Angelina Jolie's double mastectomy is apparently just the beginning.
The Oscar-winning actress will undergo surgery to remove her ovaries as soon as she possibly can, sources told People magazine.
Jolie implied as much in Sunday's New York Times op-ed, in which she revealed that she had a double mastectomy after learning that she carries a "faulty" BRCA1 gene, which could dramatically increase her risk for breast and ovarian cancers.
"I started with the breasts, as my risk of breast cancer is higher than my risk of ovarian cancer, and the surgery is more complex," she wrote.
Jolie, 37, said her doctors told her she has an 87 percent risk of developing breast cancer and a 50 percent risk of ovarian cancer.
Her mother, Marcheline Bertrand, lost her 10-year battle to ovarian cancer in 2007 at age 56.
Jolie's partner Brad Pitt praised her decision to share her story.
"She could have stayed absolutely private about it and I don't think anyone would have been none the wiser with such good results," he told USA Today. "But it was really important to her to share the story and that others would understand it doesn't have to be a scary thing. In fact, it can be an empowering thing, and something that makes you stronger and us stronger."
PHOTOS: Angelina Jolie Through the Years
Through the months-long mastectomies and reconstructive process, Jolie appeared anything but afraid.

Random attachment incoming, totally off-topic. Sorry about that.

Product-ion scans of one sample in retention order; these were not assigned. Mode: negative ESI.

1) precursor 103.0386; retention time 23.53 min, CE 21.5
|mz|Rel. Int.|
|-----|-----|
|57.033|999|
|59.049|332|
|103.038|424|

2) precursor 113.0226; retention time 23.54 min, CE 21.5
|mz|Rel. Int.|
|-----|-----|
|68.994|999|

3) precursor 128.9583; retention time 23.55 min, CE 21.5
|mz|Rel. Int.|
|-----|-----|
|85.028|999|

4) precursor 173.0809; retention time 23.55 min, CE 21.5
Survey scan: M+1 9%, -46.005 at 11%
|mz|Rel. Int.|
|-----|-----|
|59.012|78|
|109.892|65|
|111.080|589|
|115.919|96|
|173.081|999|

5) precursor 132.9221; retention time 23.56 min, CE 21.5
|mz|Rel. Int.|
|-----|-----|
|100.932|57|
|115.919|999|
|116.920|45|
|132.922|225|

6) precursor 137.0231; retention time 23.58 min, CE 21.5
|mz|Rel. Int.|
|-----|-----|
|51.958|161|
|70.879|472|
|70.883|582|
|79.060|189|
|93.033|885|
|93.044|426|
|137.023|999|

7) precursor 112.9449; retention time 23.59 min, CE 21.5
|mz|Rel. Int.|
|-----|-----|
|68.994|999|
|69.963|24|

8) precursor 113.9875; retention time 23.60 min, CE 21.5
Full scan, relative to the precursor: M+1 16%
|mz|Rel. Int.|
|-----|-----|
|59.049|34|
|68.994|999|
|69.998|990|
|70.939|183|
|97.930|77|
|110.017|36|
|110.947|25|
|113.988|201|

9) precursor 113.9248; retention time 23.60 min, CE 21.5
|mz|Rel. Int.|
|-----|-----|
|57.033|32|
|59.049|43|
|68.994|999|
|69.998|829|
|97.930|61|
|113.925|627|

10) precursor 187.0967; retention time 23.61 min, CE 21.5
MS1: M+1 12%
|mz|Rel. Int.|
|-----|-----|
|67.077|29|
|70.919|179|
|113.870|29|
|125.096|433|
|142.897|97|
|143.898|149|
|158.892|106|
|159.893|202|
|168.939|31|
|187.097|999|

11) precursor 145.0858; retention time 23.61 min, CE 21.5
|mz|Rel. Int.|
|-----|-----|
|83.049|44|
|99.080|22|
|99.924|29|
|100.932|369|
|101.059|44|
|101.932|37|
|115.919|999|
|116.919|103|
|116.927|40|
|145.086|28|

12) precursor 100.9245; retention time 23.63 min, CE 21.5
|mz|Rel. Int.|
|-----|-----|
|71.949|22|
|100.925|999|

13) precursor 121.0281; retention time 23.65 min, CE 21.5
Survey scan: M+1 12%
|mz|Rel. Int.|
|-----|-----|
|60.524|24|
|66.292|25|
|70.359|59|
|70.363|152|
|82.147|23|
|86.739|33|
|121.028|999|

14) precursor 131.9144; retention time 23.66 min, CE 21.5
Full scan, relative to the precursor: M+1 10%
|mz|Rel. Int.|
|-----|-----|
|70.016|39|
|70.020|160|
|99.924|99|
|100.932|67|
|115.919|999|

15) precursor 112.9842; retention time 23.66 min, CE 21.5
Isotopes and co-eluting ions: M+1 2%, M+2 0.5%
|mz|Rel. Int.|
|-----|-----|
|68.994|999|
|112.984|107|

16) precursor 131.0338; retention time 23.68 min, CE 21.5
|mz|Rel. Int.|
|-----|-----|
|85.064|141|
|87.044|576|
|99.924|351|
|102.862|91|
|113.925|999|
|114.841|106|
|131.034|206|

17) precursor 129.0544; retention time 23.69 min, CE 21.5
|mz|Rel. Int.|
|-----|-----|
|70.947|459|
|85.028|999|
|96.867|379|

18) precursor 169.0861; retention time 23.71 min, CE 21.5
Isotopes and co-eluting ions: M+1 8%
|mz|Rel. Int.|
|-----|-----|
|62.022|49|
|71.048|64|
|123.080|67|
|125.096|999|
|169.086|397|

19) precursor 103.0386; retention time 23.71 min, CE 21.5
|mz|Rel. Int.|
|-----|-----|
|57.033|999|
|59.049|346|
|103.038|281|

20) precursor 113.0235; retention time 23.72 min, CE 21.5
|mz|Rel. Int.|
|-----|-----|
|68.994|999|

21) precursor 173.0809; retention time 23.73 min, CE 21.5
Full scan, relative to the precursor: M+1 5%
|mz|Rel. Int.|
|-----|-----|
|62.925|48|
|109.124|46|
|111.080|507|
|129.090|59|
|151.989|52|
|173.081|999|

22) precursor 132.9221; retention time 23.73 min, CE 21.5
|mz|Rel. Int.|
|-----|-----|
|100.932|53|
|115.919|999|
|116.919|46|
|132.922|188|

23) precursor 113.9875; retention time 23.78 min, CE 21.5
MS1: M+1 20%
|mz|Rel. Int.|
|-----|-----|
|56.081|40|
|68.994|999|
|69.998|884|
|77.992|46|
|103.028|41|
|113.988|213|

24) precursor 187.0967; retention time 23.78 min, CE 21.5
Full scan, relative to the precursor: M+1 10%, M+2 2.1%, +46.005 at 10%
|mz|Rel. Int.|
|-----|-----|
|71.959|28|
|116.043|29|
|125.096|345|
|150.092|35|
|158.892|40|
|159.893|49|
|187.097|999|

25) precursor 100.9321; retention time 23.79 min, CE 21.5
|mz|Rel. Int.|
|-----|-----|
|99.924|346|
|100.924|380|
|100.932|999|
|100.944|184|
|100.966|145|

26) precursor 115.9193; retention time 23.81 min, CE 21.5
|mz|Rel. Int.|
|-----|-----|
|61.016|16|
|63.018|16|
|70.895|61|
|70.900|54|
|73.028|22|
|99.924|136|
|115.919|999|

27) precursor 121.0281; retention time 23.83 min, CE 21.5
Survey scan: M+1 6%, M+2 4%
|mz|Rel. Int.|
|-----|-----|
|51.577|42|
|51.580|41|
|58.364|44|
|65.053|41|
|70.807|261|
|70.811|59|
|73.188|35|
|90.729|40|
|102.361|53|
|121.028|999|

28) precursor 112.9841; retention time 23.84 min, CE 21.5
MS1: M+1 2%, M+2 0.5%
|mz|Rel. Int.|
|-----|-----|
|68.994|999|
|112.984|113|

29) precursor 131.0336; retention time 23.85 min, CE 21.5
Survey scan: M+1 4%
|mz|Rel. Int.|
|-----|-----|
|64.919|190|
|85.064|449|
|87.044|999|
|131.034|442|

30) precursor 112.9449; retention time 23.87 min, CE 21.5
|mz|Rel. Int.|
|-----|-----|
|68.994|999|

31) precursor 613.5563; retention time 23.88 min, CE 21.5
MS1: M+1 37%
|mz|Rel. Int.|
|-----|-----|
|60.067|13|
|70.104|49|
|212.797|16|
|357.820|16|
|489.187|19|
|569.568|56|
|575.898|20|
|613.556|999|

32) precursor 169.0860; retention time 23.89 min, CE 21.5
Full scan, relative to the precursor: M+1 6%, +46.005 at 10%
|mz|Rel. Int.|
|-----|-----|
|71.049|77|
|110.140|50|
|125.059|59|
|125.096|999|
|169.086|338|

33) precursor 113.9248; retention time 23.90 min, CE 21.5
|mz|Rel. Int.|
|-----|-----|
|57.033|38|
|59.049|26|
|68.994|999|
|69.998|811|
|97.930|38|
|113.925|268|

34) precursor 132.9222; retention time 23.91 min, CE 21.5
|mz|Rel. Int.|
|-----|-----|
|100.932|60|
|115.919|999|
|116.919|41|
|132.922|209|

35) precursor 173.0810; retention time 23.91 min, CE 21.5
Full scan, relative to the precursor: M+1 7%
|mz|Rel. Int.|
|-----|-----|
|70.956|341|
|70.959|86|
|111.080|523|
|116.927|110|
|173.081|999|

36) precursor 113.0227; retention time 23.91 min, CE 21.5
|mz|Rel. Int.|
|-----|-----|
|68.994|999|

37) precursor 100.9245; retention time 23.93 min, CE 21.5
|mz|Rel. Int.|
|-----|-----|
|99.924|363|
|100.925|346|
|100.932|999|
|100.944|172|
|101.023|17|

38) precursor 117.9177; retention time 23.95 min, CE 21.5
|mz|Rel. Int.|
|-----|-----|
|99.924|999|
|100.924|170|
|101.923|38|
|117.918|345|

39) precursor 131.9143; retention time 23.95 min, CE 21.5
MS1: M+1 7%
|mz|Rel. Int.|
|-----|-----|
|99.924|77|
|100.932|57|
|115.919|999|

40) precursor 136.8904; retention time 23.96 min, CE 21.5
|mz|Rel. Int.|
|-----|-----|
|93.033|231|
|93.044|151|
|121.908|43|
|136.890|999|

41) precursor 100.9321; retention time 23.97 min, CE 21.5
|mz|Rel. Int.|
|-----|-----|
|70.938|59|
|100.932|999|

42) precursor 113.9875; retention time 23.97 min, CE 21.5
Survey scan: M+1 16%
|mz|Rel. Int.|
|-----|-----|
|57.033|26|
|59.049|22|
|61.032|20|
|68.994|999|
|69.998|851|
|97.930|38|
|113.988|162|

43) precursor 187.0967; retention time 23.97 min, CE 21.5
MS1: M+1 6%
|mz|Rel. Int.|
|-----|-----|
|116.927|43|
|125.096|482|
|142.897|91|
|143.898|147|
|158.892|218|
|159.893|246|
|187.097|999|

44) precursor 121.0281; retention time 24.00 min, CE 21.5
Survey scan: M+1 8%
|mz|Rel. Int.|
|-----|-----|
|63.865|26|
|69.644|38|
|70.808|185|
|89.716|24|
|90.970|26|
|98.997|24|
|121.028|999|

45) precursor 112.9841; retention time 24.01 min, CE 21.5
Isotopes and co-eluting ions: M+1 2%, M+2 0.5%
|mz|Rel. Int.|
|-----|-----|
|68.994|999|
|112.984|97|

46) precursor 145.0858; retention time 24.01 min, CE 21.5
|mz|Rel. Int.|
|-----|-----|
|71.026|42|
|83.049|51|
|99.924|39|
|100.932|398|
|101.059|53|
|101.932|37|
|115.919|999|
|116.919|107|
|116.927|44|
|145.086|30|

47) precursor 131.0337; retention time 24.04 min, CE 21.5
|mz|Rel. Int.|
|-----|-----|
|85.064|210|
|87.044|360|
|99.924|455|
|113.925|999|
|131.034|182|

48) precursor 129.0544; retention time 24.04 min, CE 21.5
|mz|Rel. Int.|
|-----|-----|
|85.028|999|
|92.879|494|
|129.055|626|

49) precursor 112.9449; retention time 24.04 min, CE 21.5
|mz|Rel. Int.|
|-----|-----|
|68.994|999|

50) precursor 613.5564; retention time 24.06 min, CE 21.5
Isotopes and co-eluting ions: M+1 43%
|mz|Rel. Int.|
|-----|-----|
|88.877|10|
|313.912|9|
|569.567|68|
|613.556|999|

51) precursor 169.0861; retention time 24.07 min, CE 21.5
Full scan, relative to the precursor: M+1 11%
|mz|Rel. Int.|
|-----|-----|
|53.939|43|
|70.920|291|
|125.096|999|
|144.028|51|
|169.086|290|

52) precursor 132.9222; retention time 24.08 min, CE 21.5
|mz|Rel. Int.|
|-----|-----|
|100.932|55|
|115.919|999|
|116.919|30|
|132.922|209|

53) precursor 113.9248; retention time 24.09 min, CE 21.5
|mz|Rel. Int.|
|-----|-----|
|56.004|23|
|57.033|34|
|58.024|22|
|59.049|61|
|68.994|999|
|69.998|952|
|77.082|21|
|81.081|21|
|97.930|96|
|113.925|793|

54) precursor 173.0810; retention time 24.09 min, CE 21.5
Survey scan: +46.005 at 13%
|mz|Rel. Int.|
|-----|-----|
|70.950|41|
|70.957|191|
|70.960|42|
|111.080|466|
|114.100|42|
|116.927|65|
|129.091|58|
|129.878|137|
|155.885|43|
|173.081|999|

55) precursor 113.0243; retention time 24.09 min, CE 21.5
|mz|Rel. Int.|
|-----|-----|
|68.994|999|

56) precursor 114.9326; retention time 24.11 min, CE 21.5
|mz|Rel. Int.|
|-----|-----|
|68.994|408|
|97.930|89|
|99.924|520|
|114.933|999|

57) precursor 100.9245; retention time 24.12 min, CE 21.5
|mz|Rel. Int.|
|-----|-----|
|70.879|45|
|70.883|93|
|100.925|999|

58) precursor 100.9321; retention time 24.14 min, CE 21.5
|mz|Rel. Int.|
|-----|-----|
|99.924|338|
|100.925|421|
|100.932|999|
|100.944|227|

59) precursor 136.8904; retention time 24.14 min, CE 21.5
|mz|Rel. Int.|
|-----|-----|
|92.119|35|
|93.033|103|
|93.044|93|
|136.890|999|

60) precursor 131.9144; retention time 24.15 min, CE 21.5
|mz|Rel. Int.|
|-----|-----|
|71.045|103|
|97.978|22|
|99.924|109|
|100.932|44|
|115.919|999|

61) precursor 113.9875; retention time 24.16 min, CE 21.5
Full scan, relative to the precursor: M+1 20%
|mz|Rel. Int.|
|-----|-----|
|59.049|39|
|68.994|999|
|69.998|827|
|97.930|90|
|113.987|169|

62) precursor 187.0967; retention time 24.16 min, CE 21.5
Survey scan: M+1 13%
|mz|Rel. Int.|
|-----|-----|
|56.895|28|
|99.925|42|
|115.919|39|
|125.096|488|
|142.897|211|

Two days before her first surgery on Feb. 2, 2013, to remove breast tissue, she was photographed taking her twins, Vivienne and Knox, to the Natural History Museum in New York. In March, she traveled to the Congo on a humanitarian trip. On April 11, she appeared at London's G-8 summit, just 16 days before finishing the process.
Back home, Pitt told USA Today, the couple's six children helped ease Jolie's recovery.
"We set up our own little post-op recovery that became pretty fun. You make an adventure out of it," he said.
He called the experience "an emotional and beautifully inspiring few months."
"It's such a wonderful relief to come through this and not have a specter hanging over our heads," Pitt told USA Today. "To know that that's not going to be something that's going to affect us. My most proudest thing is our family. This isn't going to get that."
- breast cancer
- ovarian cancer